Home » EU ‘making things up’ in Brexit trade dispute as MP rages ‘They are wrong’
EU ‘making things up’ in Brexit trade dispute as MP rages ‘They are wrong’
February 24, 2021
George Eustice denies issues with lorries being held at borders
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George Eustice has acknowledged some “teething problems” had caused some disruption for businesses trading with the European Union but the Minister also strongly defended the benefits of leaving the EU for farmers, fishermen and others in the food export sector. When challenged over the EU ban on shellfish by Channel 4’s Cathy Newman the Environment Secterary fumed at the EU commission, accusing them of making stuff up after the bloc announced a post-Brexit block on live oysters, clams, scallops and mussels.
Mr Eustice said: “Generally speaking it has been teething problems in terms of people’s readiness to use the export health certificates and to familiarise themselves with that.
“We have had a specific issue on bivalve mollusc that is muscles and cockles and oysters in particular where they have been built on a model of going to restaurants in places like France and being purified whilst on site.
“The EU originally had said that that trade could continue, their own laws provide for it to continue and actually refer to a certificate that would enable it to continue.
“But they have had a change of heart, a policy change, and though there is no legal impediment to this trade the European Union told us a number of weeks ago they weren’t going to allow it to continue.”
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Pressed on claims for Brussel that the shellfish policy was long-established and not the result of a “change of heart,” the Minister argued the EU had changed its position.
He told Channel 4: “It is somewhere they have changed position.
“They are not right, they are wrong. We do know what they say, we are very familiar with this body of law we lived with it for 50 years and we have got technical experts in this area.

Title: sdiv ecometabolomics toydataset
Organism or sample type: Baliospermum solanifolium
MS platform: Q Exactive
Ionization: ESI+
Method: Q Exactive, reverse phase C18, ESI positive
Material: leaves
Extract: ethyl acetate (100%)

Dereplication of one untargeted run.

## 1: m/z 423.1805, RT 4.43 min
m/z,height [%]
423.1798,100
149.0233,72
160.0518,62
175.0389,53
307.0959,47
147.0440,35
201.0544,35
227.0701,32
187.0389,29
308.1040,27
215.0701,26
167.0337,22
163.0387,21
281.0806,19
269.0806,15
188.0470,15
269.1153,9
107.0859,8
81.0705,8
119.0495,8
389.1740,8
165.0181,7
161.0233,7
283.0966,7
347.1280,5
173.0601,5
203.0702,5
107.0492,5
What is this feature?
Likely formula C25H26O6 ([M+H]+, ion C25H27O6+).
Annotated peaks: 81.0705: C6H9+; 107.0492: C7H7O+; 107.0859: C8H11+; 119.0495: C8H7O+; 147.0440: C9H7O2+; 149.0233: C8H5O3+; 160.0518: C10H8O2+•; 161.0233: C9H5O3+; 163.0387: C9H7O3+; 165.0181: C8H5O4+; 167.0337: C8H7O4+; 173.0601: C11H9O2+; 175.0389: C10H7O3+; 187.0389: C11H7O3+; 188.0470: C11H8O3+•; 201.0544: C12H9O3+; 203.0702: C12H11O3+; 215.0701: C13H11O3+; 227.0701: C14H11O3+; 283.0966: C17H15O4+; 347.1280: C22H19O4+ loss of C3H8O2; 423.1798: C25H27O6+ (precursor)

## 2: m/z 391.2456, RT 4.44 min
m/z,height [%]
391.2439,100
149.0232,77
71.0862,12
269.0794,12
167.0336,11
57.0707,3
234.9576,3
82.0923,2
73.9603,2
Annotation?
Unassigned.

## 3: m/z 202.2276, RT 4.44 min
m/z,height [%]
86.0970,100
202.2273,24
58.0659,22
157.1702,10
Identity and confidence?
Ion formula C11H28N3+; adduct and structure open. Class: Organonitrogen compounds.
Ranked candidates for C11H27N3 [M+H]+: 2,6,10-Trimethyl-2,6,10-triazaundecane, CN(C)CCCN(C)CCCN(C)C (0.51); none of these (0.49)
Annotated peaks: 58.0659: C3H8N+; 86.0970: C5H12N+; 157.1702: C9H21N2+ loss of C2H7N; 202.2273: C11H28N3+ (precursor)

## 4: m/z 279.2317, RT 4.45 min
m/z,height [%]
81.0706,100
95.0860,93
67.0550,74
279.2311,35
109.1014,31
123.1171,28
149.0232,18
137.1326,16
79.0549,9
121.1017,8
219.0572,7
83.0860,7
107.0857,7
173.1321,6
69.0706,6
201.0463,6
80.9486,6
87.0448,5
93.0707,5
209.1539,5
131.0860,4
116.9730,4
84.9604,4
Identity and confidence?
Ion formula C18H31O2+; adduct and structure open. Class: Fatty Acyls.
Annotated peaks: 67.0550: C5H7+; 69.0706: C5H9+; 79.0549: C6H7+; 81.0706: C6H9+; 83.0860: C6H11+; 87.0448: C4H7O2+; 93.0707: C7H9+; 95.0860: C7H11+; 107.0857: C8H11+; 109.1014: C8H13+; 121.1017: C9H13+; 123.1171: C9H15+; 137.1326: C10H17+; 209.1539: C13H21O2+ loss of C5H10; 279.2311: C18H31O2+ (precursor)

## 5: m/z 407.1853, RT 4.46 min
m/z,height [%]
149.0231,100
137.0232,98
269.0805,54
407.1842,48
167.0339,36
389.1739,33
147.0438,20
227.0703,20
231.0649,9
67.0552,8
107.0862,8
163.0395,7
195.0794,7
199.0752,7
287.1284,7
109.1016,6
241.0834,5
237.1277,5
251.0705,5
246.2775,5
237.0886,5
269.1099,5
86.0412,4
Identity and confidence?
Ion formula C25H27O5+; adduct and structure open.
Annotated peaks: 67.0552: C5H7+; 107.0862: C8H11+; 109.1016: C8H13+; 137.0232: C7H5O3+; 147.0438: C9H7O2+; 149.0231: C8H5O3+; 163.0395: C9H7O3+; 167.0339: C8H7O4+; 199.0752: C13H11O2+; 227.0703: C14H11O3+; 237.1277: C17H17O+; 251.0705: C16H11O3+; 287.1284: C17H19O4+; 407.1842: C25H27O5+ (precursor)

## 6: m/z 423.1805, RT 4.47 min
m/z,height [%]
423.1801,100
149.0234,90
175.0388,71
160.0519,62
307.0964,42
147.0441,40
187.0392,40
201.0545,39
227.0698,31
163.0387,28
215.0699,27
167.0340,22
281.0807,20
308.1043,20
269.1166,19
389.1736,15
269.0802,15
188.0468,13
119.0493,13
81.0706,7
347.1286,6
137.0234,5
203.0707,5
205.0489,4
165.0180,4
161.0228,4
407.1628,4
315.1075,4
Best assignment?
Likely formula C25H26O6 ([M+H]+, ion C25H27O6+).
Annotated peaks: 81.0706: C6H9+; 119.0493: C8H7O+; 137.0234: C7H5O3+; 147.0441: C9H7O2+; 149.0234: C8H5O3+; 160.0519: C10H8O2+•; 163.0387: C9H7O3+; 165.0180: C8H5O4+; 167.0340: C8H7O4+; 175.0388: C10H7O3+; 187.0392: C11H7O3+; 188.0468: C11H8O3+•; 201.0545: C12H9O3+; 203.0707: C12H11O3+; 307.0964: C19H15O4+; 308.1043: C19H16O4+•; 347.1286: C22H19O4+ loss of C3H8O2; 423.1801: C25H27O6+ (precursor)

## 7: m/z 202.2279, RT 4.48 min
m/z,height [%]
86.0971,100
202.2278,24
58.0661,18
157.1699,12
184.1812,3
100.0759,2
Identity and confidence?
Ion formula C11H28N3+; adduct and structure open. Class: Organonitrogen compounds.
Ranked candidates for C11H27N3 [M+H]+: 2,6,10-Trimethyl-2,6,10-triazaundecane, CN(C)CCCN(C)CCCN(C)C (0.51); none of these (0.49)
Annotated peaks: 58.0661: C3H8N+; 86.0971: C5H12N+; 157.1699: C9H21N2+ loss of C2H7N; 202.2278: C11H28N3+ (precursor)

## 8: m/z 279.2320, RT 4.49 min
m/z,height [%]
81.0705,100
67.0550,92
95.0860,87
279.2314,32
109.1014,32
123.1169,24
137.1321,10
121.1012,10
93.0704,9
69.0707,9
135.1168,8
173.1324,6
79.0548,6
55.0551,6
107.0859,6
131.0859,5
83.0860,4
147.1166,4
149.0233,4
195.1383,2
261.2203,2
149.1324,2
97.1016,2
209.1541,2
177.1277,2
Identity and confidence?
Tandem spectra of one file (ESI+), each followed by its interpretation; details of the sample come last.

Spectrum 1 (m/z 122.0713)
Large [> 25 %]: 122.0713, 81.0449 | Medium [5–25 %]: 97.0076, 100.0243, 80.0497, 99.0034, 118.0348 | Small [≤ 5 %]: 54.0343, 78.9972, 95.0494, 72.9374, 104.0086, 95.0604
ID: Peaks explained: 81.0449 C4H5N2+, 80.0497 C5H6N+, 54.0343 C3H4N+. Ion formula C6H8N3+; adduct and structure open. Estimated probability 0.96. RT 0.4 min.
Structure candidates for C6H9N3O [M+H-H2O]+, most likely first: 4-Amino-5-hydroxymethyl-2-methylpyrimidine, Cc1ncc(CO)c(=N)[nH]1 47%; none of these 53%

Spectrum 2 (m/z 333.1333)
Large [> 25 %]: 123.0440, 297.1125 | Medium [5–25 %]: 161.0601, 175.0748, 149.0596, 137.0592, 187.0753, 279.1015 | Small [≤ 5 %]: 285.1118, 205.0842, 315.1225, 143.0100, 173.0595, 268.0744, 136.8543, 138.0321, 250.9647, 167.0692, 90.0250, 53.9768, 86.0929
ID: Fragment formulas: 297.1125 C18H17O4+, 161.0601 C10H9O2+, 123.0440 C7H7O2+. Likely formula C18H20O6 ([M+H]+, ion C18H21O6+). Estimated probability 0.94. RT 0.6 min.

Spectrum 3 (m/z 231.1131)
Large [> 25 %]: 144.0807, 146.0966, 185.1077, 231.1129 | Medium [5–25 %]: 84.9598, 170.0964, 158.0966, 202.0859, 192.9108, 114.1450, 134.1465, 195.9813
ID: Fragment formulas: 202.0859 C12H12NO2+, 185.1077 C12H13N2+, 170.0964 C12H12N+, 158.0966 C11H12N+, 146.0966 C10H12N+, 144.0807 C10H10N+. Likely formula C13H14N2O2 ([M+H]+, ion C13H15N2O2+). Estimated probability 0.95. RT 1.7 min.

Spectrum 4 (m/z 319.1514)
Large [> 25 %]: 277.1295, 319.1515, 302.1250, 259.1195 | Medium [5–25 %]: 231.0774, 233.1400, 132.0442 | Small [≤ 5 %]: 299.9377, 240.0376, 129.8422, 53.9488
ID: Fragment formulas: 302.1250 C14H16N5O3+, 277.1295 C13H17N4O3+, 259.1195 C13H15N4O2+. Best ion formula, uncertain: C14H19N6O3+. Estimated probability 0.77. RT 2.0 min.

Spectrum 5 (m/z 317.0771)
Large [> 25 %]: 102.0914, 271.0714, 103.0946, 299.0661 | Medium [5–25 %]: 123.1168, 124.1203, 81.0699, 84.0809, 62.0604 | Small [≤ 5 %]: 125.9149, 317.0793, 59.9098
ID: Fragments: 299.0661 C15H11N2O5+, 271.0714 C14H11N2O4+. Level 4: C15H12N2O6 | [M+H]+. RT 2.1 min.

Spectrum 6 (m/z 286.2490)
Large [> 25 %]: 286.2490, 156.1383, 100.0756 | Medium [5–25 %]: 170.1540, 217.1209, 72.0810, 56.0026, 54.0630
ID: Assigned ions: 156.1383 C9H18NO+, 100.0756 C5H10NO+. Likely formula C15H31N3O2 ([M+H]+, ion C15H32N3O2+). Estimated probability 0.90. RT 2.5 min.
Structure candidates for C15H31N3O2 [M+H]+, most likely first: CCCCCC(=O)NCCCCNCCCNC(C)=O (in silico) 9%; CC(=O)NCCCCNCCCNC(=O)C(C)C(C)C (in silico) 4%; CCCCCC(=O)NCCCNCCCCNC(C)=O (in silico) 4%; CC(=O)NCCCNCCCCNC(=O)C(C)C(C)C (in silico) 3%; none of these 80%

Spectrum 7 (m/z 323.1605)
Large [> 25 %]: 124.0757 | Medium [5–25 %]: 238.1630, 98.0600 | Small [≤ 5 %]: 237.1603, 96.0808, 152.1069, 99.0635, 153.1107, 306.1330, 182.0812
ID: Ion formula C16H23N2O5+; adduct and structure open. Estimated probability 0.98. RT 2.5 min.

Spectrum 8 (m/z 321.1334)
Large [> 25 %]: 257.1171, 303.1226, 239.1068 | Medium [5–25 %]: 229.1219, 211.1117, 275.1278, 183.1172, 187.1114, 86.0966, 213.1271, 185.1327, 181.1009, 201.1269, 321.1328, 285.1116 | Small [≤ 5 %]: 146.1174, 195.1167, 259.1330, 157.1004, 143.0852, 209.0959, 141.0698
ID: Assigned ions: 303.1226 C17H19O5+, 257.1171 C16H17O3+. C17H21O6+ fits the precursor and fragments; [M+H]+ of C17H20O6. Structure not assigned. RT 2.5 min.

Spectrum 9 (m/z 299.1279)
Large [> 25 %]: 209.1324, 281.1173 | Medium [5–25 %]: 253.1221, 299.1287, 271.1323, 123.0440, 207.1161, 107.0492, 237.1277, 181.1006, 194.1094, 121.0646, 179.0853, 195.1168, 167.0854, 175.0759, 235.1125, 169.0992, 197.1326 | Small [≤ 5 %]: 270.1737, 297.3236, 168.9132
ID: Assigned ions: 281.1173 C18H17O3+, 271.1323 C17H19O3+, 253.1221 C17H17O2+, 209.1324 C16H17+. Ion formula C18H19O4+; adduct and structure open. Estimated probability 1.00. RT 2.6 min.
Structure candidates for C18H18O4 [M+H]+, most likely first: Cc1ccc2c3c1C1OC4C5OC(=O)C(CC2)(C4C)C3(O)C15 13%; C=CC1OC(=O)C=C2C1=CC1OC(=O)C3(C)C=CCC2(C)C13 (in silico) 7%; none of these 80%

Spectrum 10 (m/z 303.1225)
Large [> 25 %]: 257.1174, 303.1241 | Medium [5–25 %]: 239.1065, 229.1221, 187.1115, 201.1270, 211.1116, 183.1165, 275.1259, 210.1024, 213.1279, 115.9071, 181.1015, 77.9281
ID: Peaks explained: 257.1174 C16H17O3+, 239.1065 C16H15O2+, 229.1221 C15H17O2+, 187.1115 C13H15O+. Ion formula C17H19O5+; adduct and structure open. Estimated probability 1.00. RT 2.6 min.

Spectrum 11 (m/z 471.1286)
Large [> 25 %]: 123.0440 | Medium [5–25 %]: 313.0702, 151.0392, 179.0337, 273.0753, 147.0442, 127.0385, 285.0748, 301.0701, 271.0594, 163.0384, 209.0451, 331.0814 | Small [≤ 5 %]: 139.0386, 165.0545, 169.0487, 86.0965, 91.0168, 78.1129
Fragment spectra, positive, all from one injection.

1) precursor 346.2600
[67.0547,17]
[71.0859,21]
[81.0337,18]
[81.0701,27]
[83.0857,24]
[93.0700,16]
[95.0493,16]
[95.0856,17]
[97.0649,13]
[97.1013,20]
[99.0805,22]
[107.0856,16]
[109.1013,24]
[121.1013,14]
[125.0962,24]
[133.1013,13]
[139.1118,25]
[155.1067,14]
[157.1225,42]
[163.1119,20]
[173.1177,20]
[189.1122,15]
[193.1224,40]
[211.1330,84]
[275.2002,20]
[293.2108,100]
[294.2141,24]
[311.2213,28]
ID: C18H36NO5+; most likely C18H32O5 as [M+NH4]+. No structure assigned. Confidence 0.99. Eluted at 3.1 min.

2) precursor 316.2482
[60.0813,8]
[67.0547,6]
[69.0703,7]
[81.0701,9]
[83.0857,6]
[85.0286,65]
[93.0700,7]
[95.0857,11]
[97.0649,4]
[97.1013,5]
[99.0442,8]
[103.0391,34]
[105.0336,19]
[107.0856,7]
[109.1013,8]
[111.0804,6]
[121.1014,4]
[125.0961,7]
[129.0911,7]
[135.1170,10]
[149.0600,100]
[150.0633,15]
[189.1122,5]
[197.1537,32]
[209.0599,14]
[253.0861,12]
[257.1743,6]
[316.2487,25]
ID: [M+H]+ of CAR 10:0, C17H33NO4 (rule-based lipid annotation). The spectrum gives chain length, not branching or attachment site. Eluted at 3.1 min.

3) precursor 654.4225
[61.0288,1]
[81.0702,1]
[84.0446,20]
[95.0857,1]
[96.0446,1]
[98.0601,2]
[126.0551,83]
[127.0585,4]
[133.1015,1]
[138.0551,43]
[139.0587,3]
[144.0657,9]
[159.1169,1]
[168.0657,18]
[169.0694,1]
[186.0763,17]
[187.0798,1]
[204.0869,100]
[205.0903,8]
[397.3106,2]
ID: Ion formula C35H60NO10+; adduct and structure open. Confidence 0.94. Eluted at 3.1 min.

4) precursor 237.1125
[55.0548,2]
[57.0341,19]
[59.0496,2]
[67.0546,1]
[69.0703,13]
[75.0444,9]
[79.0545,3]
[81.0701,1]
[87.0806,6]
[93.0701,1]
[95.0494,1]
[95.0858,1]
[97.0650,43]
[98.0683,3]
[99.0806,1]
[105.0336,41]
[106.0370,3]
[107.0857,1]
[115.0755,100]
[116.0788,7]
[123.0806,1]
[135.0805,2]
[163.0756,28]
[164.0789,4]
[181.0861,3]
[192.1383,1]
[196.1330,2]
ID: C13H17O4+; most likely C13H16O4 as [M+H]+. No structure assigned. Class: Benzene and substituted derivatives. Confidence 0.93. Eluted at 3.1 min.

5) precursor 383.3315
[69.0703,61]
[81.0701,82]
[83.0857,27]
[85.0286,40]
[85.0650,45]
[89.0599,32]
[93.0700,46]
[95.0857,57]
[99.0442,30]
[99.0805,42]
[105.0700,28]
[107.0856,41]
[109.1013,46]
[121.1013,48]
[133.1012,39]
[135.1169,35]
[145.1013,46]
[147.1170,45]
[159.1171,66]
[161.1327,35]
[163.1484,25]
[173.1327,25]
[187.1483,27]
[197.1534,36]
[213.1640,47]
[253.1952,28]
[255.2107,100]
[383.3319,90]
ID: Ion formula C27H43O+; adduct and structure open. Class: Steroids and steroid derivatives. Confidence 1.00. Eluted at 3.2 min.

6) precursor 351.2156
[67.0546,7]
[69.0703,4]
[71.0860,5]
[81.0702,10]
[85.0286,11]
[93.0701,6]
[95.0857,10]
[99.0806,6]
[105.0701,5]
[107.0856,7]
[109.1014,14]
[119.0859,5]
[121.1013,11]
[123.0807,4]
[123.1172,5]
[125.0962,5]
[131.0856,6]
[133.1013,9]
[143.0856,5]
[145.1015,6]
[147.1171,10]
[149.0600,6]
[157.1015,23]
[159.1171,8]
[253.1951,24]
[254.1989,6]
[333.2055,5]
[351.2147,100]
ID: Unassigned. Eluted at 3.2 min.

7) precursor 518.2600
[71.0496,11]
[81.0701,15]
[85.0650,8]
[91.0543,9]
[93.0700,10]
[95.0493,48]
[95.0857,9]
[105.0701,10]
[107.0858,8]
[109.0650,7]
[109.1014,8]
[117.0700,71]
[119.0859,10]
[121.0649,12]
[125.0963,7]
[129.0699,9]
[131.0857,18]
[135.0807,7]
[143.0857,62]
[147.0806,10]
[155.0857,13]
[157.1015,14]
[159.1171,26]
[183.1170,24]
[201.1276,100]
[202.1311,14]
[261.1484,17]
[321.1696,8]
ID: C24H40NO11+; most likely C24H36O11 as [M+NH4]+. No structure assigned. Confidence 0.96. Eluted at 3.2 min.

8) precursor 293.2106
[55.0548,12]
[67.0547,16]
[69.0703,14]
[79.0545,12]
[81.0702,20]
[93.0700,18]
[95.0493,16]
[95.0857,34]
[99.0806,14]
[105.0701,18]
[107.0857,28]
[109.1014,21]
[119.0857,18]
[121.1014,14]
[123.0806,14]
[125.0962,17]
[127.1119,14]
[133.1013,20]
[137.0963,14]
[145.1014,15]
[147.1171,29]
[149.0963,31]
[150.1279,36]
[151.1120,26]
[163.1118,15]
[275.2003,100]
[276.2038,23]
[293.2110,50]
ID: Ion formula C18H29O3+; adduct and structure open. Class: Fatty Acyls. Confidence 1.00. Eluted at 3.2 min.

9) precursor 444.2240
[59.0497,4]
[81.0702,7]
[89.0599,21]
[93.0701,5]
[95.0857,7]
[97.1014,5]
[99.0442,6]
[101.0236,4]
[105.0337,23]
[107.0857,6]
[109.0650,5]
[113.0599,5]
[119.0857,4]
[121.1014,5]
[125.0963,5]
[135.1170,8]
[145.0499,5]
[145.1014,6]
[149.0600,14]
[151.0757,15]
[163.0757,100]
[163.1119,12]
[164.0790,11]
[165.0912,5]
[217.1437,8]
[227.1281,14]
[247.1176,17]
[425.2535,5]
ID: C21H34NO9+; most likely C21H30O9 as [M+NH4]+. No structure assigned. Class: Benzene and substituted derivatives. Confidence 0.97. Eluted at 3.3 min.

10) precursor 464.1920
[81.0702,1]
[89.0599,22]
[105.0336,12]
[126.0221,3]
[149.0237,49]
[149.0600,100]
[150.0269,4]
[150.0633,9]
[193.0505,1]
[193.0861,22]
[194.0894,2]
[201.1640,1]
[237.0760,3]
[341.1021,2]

“We have actually discussed it with the Commission and the Commission had told us that the trade could continue.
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“Are they just making it up then ?” asked the host Newman.
“Yes,” replied the Environment Secretary.
“They told us a type of export health certificate that could be used and their own public health and animal health laws do provide for the trade to continue.
“What happened is that the Commission decided and this was a late decision, that they only took on the last week of February, that they were actually going to change their mind and not allow that trade to continue after all.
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According to The Daily Telegraph, Mr Johnson is now planning to put restrictions on certain EU goods such as mineral water and seed for potatoes.
UK ministers had allegedly been given assurances that a meeting would be held to resolve the matter but due to the intransigence of the EU, Westminster is now drawing up plans labelled as ‘Water Wars’.
The EU had secured a temporary agreement on mineral water and potato seed until June but that could now be in jeopardy.
In a huge blow to the sector, shellfish can only be exported to the EU only if it is treated in a purification plant.